I think the term “mill survivor” better demonstrates that living in a mill is not normal. It is a battle every day to survive. It shows that dogs do not belong in these places. “Mill survivor” is a badge they wear for all they endured and all they will overcome. 

As avid Bailing Out Benji supporters, I hope you will share our Mill Survivor stories with your friends and family who aren’t as dedicated to ending puppy mills. I hope you will flood your social media platforms with them as we hope to put faces and names to the numbers as a way to breakdown these possible barriers and demonstrate the direct connection these mill survivors have to all the other dogs living in people’s homes and sharing their beds and playing in dog parks.

I know I have said it like a million times as a way of educating others, “This is Alice. She is mill dog.” But, perhaps what I need to say is, “This is Alice and she was rescued from a puppy mill because she did not deserve to live like that. She is a dog just like the one you adopted from a shelter. She loves to go on walks and to play with toys.”

They are not “mill dogs,” but instead dogs who survived living in puppy mills. They were meant to have names all along. They were just born in the wrong place by no fault of their own. Their beginning should not define them nor should it be an excuse to ignore the reality of mass breeding facilities.

It is my genuine hope that the faces and the stories of these beautiful souls will help awaken the hearts of those who have not yet had the honor or the pleasure to meet and love a dog who survived the mill and will create a desire within them to speak out against mass breeding. 

“Tails and Truths” is Bailing Out Benji’s new blog authored by Becky Monroe with the intention to cover the latest puppy mill news and puppy mill survivor stories.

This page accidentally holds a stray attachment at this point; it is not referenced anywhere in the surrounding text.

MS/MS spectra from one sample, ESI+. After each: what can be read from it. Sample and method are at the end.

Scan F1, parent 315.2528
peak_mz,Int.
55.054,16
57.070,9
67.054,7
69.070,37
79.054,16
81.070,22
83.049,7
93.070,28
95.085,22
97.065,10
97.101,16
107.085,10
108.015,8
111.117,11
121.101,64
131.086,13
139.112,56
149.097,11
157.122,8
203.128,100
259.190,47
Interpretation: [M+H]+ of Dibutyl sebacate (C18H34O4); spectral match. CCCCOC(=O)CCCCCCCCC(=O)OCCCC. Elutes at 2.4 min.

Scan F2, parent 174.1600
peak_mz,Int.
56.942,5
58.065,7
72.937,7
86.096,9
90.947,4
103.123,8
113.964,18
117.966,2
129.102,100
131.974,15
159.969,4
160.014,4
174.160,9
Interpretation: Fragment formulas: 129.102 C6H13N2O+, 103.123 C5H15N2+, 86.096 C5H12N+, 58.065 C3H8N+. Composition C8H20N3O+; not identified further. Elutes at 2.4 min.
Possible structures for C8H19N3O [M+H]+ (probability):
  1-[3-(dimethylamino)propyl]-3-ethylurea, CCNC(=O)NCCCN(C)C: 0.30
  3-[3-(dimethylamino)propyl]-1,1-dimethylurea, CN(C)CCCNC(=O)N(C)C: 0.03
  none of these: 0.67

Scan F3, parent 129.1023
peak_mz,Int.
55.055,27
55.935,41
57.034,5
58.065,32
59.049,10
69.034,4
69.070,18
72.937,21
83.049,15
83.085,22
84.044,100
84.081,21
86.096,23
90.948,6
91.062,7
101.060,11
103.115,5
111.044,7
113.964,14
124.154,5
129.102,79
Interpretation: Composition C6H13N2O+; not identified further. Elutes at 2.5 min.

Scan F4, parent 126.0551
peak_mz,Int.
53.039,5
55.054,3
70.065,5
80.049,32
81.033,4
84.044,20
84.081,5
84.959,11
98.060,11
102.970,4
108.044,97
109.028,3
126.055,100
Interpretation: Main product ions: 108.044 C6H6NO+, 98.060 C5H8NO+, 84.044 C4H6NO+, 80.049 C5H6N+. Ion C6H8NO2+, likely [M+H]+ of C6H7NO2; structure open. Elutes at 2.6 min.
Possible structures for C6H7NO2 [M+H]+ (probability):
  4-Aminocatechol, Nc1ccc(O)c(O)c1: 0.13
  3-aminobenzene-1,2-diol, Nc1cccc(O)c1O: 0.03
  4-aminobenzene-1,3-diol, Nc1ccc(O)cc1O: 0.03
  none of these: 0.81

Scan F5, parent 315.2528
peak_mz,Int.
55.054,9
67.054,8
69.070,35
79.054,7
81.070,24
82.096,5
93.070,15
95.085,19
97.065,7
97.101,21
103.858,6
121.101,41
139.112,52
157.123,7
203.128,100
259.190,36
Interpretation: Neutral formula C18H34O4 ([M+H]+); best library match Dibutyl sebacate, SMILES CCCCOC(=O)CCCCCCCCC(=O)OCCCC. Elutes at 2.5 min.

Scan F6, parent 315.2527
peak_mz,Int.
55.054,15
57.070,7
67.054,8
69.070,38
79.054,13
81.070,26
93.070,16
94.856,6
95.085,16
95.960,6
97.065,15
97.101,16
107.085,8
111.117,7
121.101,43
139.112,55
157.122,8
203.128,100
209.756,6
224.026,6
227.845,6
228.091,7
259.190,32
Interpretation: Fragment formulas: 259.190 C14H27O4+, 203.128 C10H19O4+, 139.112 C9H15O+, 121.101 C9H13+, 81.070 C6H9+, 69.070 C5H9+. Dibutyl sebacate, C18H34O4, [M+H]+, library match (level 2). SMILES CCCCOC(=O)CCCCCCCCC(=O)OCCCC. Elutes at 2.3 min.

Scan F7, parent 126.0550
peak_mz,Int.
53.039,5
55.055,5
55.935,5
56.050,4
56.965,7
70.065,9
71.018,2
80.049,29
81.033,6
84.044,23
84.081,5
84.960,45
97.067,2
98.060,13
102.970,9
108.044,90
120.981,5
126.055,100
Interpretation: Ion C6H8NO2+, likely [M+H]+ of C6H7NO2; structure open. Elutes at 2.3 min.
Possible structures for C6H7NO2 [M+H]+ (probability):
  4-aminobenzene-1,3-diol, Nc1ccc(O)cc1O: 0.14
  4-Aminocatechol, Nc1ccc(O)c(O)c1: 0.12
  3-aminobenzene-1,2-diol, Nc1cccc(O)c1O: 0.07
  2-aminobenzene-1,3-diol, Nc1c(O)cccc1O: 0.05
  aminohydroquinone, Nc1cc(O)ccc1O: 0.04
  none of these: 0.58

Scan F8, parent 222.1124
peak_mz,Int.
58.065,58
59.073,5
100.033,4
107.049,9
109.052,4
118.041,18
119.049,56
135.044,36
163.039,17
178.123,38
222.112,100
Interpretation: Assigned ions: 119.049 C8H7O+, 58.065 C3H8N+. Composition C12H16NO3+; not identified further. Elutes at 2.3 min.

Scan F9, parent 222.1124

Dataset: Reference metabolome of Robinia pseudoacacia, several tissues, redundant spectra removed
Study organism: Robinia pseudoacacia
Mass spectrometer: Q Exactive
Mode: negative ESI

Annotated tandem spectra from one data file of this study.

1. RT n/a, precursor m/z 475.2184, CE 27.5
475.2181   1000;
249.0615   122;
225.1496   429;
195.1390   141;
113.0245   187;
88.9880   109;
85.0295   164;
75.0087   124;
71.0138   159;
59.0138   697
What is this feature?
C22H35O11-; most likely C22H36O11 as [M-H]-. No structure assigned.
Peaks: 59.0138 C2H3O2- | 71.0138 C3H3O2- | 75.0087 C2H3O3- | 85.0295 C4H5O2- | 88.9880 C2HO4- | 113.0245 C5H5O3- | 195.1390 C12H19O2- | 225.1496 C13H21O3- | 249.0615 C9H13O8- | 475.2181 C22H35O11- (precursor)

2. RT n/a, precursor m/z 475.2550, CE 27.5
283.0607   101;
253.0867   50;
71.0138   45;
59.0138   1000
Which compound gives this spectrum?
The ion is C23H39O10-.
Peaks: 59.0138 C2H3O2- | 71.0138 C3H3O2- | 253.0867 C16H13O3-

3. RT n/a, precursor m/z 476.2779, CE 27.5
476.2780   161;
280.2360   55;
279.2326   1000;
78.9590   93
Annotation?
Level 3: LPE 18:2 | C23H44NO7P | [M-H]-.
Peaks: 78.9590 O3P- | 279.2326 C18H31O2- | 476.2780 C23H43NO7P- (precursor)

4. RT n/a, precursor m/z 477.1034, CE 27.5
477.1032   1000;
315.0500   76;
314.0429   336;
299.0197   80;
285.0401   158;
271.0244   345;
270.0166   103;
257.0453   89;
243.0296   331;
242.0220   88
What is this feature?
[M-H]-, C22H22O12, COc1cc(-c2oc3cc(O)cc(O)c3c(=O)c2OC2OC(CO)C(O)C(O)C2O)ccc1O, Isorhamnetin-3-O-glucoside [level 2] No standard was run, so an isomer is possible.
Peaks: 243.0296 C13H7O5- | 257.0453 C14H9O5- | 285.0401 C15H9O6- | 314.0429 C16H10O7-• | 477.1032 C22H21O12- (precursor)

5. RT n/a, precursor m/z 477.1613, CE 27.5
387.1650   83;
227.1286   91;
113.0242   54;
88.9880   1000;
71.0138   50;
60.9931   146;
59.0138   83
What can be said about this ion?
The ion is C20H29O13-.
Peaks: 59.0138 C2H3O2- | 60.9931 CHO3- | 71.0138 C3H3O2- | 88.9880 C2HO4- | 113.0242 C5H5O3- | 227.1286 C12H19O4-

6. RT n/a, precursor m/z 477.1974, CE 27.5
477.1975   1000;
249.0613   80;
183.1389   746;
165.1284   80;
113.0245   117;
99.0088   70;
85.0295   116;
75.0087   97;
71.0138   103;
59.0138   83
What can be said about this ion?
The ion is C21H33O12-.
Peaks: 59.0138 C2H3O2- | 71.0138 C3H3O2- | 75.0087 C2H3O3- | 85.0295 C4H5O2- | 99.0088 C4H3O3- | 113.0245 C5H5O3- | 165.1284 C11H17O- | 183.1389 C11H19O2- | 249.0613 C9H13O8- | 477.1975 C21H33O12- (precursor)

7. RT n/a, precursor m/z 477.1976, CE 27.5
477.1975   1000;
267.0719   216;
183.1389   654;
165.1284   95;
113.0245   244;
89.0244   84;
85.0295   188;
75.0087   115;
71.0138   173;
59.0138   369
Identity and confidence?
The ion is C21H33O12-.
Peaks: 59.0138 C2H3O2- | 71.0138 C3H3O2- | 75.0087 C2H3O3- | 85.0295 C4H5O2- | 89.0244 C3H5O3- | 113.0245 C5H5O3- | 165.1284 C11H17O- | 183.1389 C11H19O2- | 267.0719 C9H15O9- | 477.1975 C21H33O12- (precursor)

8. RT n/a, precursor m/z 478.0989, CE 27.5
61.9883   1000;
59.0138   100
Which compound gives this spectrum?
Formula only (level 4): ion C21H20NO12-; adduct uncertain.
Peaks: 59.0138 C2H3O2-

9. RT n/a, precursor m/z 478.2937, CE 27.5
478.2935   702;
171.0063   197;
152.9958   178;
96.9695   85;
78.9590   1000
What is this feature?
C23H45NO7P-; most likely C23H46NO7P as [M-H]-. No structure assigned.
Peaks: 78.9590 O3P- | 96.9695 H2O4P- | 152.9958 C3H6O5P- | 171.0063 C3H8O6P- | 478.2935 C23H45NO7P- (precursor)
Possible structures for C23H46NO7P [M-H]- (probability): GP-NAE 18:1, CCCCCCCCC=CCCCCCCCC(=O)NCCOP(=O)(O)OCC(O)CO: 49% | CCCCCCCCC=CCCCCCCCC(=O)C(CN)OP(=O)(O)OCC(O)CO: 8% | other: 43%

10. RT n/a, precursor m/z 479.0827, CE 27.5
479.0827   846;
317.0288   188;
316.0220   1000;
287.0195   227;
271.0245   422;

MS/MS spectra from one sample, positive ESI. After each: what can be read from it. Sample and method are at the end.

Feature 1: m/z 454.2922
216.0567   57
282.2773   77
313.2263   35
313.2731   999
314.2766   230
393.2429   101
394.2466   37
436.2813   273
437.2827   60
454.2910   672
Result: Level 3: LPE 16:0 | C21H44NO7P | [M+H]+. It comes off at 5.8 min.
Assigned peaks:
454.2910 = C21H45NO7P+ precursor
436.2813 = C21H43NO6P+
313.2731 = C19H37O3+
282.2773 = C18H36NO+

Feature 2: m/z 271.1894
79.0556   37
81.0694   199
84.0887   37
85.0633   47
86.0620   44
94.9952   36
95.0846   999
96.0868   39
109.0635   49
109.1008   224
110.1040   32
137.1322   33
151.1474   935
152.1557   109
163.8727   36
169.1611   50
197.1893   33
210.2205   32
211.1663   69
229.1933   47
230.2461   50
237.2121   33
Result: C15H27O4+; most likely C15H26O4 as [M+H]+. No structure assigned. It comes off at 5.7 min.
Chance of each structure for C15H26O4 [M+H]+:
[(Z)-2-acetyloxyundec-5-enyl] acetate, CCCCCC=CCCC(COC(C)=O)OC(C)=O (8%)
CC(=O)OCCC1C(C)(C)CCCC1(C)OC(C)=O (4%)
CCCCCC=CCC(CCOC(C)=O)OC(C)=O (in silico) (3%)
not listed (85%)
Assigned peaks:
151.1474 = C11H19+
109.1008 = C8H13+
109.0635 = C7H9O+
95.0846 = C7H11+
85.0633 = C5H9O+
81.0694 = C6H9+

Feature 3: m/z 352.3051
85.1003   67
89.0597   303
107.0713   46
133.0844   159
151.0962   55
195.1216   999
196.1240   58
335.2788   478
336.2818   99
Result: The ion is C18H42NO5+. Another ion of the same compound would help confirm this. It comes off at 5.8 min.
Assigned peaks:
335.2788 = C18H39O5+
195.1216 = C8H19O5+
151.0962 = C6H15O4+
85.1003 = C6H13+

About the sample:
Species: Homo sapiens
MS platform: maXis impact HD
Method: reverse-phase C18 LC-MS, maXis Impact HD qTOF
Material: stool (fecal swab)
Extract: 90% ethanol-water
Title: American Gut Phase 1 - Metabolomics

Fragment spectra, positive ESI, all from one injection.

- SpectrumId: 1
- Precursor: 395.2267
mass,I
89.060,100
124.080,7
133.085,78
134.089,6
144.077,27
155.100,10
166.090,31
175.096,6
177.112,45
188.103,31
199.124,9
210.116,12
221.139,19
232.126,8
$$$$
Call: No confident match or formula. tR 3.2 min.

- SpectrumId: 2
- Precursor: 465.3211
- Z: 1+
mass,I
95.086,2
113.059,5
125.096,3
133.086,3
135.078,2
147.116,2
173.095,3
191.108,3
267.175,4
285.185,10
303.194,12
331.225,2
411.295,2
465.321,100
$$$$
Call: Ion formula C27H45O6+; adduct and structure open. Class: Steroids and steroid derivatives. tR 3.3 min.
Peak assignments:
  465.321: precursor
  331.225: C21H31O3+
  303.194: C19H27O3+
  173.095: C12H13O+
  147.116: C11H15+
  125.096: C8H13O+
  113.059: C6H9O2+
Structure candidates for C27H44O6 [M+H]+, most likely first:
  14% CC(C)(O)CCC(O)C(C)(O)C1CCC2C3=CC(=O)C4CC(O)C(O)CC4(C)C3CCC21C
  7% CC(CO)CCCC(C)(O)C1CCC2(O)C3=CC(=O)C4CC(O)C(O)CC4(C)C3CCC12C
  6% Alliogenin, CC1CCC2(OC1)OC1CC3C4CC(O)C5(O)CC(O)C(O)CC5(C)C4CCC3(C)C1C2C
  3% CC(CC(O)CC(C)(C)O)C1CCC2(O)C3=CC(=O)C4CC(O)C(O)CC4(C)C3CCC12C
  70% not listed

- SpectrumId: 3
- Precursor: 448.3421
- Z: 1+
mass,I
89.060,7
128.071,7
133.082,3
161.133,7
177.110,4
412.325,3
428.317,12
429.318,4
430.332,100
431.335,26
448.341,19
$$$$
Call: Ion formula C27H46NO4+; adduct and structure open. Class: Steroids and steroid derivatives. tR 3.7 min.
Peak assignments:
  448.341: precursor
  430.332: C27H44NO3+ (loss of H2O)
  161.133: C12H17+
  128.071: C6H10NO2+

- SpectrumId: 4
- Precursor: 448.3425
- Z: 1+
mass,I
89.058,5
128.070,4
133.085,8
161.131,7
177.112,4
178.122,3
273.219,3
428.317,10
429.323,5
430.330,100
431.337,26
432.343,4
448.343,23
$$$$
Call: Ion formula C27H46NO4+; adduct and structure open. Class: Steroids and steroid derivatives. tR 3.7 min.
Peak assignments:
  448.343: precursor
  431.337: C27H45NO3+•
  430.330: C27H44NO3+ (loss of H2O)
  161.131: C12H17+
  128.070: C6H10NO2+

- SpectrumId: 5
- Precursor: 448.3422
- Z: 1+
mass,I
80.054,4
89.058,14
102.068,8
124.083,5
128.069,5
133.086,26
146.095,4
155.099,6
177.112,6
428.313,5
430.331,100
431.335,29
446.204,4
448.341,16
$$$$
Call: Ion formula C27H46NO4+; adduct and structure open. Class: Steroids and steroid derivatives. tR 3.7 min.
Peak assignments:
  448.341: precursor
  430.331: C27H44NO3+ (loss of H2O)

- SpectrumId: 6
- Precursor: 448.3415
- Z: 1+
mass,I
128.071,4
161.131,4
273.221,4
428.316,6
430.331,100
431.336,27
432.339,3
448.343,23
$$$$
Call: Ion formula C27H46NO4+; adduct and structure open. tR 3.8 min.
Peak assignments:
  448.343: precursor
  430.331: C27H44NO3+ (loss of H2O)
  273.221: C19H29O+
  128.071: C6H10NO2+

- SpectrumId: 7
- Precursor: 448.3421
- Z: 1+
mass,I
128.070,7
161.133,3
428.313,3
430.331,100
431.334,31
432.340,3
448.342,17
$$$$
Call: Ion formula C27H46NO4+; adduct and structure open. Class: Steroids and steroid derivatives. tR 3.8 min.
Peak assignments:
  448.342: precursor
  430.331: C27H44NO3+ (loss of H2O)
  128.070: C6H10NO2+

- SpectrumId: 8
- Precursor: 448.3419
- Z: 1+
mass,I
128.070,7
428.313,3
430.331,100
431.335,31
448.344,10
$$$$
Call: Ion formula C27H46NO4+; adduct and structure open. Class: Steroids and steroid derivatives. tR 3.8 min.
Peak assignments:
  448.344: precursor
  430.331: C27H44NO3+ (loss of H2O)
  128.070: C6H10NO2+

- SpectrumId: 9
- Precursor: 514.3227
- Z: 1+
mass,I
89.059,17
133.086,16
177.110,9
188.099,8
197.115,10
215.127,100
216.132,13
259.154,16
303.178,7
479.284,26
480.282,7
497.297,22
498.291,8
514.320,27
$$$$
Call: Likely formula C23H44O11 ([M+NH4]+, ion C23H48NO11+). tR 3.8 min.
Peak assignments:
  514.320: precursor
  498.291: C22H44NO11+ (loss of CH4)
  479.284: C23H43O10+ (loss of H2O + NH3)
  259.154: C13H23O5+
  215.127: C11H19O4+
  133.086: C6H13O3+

If you are interested in having your mill survivor featured, you can email Becky at bmonroe@bailingoutbenji.com 

Sign up below to receive an email whenever a new blog is posted. 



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Make a donation below to help our nonprofit continue our important work fighting puppy mills. 

Meet the Survivors: Midge

Written by Becky Monroe

Meet Midge also known as “Sissy” Midge, a beautiful Pekingese, was originally rescued from National Mill Dog Rescue when she was about 7 years old. Not long after arriving at NMDR, Midge was spayed and had a successful nasal surgery to improve her breathing.

It was then Bridget adopted her. Bridget wasn’t new to puppy mill adoptions. Midge would be her 4th one, but Midge was different. It was obvious Midge wanted to be a dog, but she just didn’t know how. Bridget said, “You could look at her and see so much hope.”

In the beginning, Midge acted almost feral. She was extremely fearful of human interaction and tried to keep herself secluded as much as she could. She was anxious and scared of most everything.

Like so many mill dogs, she had this faint desire to want to interact and to play with the other dogs and toys, but she had never learned how to do any of that in her 7 years in a cage. Her fear outweighed her yearning to want to get involved. She would poke her head around the sofa and just observe the other dogs so very unsure what her next move should be.

Doorways and thresholds, often a difficult situation for mill dogs, were also very hard for Midge.

Bridget explained that they knew the only thing they could do was to give her time to adjust and to learn from her doggy siblings what real dog life could be like. Bridget said,”We knew not to ask anything of her.”

With constant, positive reinforcement and lots of treats over 2 years, Midge, also called Sissy, finally was comfortable going through doorways and going outside. She flies through doorways now without a care in the world!

Eventually, Bridget had to move across the country and was so very concerned that it would be a tough move for Sissy and might even cause setbacks in all of her progress. Luckily, the move proved to be the exact opposite. Sissy loved the road trip and enjoyed the adventure. All of the new smells and sights seemed to bring Sissy right out of her shell!

Now Sissy was holding her head high! With new found confidence, she even found her voice!